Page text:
Updated on 09/16/2011 8:39AM

Letters to the Editor

Email

Complacency made system ripe for abuse

It does not surprise me in the least that the current pick six scandal embroiling the Breeders' Cup and the racing industry as a whole is taking place. The complacent management at tracks that account for 80 percent of the race betting in the United States found that it was in their best interest to take a blind-eye approach to looking into a big payoff, because an investigation would be detrimental to their interests. In addition, big payoffs offer big publicity, as these astronomic numbers give hope to big and small players alike trying to reap a big payoff.

I work with computers every day. I am well aware of security breaches that have taken place within corporate America and the federal government that never were brought to the attention of the public. The fact that pick six wagers made at a location outside of the host track allow for the transmission of the supporting data four races into the bet is a situation that is ripe for abuse. Horseplayers across the United States are suspecting that what took place on Breeders' Cup Day is not the first attempt at taking down a big pot in the pick six.

As for me, I'm finished playing the pick six. I just returned from Cal Cup Day at Oak Tree and even with more than $1.3 million at stake I kept my wallet in my pocket and didn't even buy a $2 ticket when once I would have dived in deep. I have lost confidence not only in how wagers are tabulated but also in the poor security surrounding the existing betting systems.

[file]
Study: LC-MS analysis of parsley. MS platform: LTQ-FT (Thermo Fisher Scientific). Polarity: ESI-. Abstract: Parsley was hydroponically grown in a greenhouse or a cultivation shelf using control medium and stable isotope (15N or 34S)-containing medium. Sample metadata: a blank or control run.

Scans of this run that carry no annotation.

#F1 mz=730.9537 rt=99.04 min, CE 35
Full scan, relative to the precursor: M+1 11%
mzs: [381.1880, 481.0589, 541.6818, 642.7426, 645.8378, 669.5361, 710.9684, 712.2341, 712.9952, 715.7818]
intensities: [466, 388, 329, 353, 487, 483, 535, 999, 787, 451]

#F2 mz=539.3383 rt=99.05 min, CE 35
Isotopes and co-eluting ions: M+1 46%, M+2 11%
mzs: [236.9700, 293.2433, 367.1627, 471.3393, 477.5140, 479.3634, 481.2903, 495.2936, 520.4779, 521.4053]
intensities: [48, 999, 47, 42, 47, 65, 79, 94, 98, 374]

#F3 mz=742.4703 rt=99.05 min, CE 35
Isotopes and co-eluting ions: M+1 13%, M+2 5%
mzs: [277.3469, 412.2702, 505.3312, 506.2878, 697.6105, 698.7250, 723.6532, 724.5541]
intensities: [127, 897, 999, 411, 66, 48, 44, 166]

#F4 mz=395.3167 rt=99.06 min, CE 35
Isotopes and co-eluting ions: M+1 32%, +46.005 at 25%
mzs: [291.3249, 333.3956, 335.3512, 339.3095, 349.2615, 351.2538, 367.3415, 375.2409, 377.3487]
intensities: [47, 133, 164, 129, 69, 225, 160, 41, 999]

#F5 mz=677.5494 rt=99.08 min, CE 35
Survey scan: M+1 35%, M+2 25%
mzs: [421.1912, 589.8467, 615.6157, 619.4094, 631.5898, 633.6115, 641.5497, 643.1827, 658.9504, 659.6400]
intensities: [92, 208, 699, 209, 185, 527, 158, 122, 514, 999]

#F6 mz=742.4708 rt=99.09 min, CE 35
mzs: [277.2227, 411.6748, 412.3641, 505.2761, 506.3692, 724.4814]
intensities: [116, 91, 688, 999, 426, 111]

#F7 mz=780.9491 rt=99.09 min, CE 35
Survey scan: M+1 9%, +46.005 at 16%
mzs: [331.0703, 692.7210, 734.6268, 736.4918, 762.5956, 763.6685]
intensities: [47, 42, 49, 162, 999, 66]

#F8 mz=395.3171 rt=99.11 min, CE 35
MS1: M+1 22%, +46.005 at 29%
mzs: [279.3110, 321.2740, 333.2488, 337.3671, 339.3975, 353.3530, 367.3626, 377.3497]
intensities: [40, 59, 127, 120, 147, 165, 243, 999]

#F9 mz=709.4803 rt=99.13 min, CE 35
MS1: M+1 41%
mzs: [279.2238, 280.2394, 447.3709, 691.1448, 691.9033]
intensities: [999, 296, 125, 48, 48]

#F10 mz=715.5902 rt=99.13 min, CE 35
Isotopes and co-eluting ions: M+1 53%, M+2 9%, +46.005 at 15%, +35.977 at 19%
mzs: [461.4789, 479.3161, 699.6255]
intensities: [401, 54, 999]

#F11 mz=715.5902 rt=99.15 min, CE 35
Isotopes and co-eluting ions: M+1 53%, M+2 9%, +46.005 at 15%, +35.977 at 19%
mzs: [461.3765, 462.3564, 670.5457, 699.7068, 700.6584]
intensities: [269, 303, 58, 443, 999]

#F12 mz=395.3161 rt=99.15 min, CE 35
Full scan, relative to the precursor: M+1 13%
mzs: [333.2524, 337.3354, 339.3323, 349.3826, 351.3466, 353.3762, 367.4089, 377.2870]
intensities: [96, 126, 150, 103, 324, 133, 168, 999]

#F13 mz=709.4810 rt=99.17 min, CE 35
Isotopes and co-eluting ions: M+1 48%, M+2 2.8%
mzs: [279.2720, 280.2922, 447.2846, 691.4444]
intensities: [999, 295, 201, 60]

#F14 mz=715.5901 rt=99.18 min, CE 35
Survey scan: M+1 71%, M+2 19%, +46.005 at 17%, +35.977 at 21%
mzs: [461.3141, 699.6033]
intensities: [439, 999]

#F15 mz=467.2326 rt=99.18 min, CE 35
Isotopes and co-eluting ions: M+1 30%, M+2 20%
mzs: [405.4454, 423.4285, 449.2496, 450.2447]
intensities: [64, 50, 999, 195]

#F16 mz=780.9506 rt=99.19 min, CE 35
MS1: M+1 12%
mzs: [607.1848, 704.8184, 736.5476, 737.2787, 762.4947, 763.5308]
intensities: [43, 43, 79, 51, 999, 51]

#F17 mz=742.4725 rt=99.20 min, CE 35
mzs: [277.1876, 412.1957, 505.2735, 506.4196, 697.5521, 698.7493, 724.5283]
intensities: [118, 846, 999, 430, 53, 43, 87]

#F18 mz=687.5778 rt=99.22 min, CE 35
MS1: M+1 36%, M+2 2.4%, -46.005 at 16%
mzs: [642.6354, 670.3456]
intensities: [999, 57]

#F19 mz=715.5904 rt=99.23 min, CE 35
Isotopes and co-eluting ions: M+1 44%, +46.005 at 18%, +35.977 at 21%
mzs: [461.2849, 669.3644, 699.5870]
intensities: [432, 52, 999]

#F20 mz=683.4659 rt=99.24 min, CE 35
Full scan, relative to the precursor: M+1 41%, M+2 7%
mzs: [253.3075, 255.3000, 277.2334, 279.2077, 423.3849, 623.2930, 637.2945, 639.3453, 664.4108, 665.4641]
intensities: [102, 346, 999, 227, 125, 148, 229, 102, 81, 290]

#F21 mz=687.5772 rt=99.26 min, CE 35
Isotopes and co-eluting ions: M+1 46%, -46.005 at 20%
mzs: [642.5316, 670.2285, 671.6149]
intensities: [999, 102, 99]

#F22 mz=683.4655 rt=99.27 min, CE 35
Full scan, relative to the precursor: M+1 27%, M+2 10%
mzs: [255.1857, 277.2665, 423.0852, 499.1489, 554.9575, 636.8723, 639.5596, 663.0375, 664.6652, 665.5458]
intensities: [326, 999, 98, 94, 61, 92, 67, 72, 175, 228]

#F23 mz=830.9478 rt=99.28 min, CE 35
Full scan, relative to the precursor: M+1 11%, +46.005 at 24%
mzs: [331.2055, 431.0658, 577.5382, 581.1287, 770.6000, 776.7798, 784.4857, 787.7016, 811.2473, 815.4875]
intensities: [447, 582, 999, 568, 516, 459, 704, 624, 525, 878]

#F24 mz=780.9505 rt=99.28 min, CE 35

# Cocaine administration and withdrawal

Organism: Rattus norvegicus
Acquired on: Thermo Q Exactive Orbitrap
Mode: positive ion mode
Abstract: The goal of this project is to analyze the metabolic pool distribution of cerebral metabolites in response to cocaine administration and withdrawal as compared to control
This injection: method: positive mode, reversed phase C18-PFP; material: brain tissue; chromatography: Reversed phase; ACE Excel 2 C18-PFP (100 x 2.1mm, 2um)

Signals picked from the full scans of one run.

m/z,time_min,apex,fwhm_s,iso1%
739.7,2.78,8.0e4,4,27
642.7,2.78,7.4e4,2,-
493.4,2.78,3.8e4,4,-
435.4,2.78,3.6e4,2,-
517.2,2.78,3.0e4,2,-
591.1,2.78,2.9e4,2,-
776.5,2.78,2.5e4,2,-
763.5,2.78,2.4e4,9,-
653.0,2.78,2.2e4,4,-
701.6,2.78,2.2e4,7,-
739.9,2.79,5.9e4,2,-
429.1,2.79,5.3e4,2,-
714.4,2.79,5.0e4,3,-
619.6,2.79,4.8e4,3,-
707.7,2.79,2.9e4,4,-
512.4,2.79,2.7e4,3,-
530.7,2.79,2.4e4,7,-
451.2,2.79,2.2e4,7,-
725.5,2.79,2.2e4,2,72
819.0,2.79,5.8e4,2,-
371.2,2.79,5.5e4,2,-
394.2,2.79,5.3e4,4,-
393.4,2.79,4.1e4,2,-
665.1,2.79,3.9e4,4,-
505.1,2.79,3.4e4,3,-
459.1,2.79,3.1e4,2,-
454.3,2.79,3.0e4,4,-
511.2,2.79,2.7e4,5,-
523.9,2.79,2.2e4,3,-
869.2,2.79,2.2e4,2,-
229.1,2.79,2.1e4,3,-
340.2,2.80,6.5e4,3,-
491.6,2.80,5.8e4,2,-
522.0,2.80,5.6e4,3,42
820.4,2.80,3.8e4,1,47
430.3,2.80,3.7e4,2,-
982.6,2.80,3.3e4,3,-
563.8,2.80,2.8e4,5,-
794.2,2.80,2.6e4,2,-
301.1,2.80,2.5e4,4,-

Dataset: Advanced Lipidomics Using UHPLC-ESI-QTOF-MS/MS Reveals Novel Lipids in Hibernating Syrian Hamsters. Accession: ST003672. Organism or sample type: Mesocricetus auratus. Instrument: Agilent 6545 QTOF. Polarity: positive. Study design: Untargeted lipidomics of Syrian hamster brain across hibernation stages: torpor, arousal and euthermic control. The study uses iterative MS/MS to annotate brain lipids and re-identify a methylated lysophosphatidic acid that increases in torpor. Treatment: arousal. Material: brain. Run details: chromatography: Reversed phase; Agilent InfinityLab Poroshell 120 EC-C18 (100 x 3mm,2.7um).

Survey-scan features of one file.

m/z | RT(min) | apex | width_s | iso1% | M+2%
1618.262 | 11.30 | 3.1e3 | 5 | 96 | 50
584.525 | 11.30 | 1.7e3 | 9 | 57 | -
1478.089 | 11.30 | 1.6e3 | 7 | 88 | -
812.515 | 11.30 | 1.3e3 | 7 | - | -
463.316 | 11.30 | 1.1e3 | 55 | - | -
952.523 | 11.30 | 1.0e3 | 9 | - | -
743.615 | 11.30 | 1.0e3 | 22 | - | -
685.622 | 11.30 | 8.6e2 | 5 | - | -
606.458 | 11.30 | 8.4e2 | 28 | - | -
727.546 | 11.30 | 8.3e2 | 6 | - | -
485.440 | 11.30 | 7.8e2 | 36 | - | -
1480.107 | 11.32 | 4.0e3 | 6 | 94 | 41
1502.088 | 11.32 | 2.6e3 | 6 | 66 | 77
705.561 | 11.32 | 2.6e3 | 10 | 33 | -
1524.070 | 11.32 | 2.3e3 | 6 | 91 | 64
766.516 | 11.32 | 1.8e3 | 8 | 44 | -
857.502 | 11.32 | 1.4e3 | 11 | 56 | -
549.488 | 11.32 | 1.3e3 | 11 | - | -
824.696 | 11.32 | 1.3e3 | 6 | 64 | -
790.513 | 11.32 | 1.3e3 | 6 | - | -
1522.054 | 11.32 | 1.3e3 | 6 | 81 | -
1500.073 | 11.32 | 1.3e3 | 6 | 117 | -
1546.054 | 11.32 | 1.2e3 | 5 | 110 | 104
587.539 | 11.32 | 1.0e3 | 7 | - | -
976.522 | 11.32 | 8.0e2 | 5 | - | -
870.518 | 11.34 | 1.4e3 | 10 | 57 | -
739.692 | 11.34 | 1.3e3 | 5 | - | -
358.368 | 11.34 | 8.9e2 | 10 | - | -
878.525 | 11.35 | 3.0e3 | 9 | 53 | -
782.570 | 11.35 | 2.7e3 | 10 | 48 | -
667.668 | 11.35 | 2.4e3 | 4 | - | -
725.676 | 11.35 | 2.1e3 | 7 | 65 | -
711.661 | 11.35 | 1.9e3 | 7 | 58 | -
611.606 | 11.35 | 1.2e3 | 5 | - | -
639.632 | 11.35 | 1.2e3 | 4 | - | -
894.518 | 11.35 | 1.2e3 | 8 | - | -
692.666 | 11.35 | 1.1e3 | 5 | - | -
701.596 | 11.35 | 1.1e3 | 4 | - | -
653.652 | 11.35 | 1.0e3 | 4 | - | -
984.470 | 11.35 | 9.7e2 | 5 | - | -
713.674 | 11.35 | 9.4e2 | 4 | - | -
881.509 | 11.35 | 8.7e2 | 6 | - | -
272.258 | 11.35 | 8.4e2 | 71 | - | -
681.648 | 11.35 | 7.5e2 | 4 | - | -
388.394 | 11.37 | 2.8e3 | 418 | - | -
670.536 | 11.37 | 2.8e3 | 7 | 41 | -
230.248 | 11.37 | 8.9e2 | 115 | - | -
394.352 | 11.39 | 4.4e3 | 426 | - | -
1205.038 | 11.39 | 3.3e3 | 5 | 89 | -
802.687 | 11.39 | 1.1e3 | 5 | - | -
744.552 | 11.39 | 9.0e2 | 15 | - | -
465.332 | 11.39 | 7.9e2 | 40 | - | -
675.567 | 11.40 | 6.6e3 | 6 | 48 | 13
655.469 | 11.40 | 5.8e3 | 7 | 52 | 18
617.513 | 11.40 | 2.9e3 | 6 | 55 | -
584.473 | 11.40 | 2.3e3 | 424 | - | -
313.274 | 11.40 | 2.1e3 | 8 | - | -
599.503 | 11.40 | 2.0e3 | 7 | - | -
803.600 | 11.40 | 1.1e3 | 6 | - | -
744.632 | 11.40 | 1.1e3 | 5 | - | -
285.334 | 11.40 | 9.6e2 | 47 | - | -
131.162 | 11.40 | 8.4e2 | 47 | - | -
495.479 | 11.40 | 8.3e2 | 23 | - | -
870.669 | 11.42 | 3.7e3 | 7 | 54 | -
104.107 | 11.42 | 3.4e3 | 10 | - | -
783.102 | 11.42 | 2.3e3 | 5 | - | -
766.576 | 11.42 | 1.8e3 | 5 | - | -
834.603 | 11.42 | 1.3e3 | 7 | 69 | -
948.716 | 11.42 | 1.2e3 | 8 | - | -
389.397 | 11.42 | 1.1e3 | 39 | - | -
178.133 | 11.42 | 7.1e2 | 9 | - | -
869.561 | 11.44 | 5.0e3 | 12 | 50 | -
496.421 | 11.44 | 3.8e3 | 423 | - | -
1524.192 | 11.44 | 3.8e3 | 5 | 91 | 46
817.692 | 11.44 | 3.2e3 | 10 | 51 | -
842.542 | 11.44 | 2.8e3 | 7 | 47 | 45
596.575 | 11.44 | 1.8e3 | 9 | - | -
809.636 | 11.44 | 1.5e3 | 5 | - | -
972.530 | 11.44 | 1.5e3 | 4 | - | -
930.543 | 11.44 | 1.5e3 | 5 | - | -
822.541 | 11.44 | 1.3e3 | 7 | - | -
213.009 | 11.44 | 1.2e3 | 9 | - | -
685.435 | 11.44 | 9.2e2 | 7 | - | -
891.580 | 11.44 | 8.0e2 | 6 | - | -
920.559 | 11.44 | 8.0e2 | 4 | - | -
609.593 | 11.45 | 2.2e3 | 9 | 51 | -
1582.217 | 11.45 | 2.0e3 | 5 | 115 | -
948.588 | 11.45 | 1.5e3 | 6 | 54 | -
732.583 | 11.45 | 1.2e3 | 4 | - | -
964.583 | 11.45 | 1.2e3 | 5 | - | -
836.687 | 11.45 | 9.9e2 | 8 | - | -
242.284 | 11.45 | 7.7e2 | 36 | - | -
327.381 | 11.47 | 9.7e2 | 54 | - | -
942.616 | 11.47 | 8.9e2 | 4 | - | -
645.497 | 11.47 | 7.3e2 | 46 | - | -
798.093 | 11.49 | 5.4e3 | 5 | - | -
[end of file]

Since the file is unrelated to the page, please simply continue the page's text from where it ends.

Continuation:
Let's hope the folks at Churchill Downs, Inc., Magna Entertainment, and the New York Racing Association take the hardest possible look at a problem that affects the fans in a very serious fashion.

Robert Winkleman - Los Angeles

A good starting point: inquiry into flaw's origin

The Oct. 31 article "Pick six: A hacker's paradise?" informed readers that pick six data is not transmitted all at once because the wagers include so many potential combinations that the size of the computer files could create traffic problems in the totalizator network that links tracks across the country. Instead, only the complete information from tickets still "live" after four race is transmitted into the commingled pools before the fifth race.

As a computer business owner for over 22 years I can say it is very odd that the data would be parsed because of size constraints. The size of data to include would seem to be very small and certainly would not create traffic problems.

This would almost seem to be an intentional design flaw. Perhaps the investigation should start there. Who initially designed this system?

Paul Sadler - Coshocton, Ohio

Shut down the bet or shut some windows early

Should not racing's authorities suspend the pick six until it is thoroughly established that there is no margin for any manipulation after the tickets are entered into the system?

If tracks feel that they will lose substantial revenue by suspending this popular pool, they should at least stop the practice of forwarding the ticket information to the main pool after the fourth race is over. They should, as with any other wager, transmit the information immediately after the pool is closed.

If one computer engineer could manipulate this at one center, could it not have taken place elsewhere? As suggested in Steven Crist's Nov. 3 column, "System needs overhauling," there would be nothing wrong in closing the offtrack windows a few minutes before the start of the wager's first leg.

Prasad Kavali - Chesterfield, Mo.

Don't cheat honest fans in the name of safety